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From Ground Up: Landscaper expands vertically

From Ground Up: Landscaper expands vertically

Rost’s new garden center location opening in fall

Tim Rost prunes a tree for a residential client.
Tim Rost prunes a tree for a residential client.
In 1985, Tim Rost told his mother he’d be taking a semester off from MU’s agriculture college to work full time as a landscaper in Columbia.
Rost, who had been working a summer job landscaping, found one day that his boss had left town, so he and his coworkers began to finish the projects themselves. That semester “off” turned into a decades-long career as he helped build a multimillion dollar landscaping company.
Rost turned the company into a vertically-integrated landscape contracting business with a tree farm, irrigation service, wholesale service, maintenance division and retail store, with combined annual gross revenue of more than $7 million and 100 employees during the busiest months. His wife, Toby, is the co-owner and office manager. They married in 1989.
Rost Inc. completed all of the landscaping as well as a pool project for this residential home in Columbia.
Rost Inc. completed all of the landscaping as well as a pool project for this residential home in Columbia.
The company’s growth in the 1990s mirrored Columbia’s swift expansion, as the owners of new homes and commercial buildings needed landscaping. Rost said that other mom-and-pop subcontractors weren’t able to keep up with the volume of business his company wanted to do, so he started integrating the business vertically.
Since the mid- '90s, Rost Inc. has made a niche for itself by specializing in large pool, patio and outdoor living spaces. "We do more than just plant scrubs," Rost said.
Since the mid- '90s, Rost Inc. has made a niche for itself by specializing in large pool, patio and outdoor living spaces. "We do more than just plant scrubs," Rost said.
“Columbia was growing faster than the companies, and they couldn’t ramp up,” Rost said. “We just filled the niche.”
Rost also found that homebuilders were disinclined to design and build pools, patios and outdoor rooms and moved to provide that service. “The more pools we do, the more requests we get,” Rost added.
Rost looks over plans with Josh Randolph for a residental landscape project in southwest Columbia.
Rost looks over plans with Josh Randolph for a residental landscape project in southwest Columbia.
In 1991, Rost opened Superior Garden Center, which specialized in customer service for homeowners planning to landscape their yards. Clients at the store were asking Rost to help maintain their home landscaping jobs, so the business set up a maintenance division.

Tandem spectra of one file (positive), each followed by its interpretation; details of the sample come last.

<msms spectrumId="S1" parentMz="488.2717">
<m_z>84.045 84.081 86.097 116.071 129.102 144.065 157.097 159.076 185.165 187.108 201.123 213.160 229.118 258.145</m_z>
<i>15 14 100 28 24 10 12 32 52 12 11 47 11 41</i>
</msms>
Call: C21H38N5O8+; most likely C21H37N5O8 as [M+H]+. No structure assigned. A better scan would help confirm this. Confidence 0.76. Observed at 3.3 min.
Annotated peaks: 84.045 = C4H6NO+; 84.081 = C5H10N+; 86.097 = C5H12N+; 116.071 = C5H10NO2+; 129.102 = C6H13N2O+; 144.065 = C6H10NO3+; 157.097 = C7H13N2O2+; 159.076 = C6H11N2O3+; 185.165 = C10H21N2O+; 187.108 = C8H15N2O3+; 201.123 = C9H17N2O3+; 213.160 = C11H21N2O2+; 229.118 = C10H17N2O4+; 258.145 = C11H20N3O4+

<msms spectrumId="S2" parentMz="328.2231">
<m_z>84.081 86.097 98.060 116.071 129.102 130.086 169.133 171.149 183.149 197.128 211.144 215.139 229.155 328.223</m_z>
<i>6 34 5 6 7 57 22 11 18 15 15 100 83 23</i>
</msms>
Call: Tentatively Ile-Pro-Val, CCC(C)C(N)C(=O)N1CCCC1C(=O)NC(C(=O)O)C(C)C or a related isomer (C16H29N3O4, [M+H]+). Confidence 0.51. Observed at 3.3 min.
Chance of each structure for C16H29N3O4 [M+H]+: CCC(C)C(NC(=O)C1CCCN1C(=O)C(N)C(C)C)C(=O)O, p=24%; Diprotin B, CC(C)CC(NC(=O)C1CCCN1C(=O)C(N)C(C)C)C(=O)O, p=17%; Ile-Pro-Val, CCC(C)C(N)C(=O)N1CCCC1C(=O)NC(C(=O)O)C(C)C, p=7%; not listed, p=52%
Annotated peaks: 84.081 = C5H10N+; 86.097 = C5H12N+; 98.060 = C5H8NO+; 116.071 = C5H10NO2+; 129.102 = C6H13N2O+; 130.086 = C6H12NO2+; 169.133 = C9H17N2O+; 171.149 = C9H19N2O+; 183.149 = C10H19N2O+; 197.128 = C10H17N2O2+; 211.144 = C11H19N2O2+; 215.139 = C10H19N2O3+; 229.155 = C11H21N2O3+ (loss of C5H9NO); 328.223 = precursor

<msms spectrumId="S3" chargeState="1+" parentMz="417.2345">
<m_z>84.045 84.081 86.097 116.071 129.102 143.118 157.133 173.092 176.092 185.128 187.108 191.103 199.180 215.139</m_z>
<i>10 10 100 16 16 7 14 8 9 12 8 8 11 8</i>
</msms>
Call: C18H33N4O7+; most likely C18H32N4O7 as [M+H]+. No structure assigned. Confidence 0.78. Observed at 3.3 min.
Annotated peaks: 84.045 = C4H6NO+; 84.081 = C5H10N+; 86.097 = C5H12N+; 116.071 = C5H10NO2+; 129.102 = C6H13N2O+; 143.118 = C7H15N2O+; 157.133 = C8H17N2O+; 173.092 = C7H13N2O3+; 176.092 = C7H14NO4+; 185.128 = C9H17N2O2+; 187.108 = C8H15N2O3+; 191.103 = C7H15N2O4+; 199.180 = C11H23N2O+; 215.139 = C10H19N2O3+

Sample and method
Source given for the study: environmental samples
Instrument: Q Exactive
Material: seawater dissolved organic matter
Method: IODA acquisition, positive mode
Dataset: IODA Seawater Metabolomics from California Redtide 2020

Salt Creek Tree Farm, a 600-acre enterprise, started about the same time and supplies Rost and other landscapers with trees.
Due to the volume of Rost’s orders for products such as mulch, they were able to use their shipping power to supply smaller landscapers with a wholesale division.
Rost recently bought Superior Irrigation Company, which includes a fence and lighting installation service. The company will do business with Rost clients and other projects such as golf courses.
Crews work on a residential landscape installation in Columbia. The company completes hundreds of landscape projects in Missouri every year.
Crews work on a residential landscape installation in Columbia. The company completes hundreds of landscape projects in Missouri every year.
The land on which Superior Garden Center sat on Old Highway 63 South was sold several years ago as the area developed and nearby big box stores began carrying the same garden products for less, which caused business to shrink.
“I think they really did a good job of lowering people’s expectations of service to where people don’t expect it anymore,” Rost said.
Superior Garden Center closed on May 20. Rost said Superior was a great tool for the overall business, but they didn’t need the garden center to the degree they used to.
“The energy that it took to be in a retail center was better spent on the other aspects of the business,” Rost said.
This fall, Rost will open a new garden center in Midway next to its headquarters. The new garden center will be what Rost calls a “destination point” for homeowners. Rost said they will be adding a variety and quantity of plant inventory that’s about five to six times the size of the old garden center.
Although the recession has brought a drop in tree prices due to market saturation, the overall business is not hurting this year because of its diversity, Rost said. Business in 2009 was down 35 percent from 2008, but Rost said profits were up.
“We were able to do that by being extremely over-the-top in management,” Rost said. He also credits longtime employees and a faithful customer base that has remained stable. This year, Rost estimated that sales are almost up to 2008 levels.
“We like to see ourselves as big enough to do big jobs but small enough that we still know what goes on,” Rost said. He added that high-level managers still directly oversee 99 percent of the jobs. .
Rost’s big projects on the horizon include the new Boone Hospital patient tower and IBM’s Lemone Industrial Boulevard data center.
In the future, the company is “probably going to be more and more jobs where we’re a general contractor,” Rost said. That would include more work in land planning and with civil engineers.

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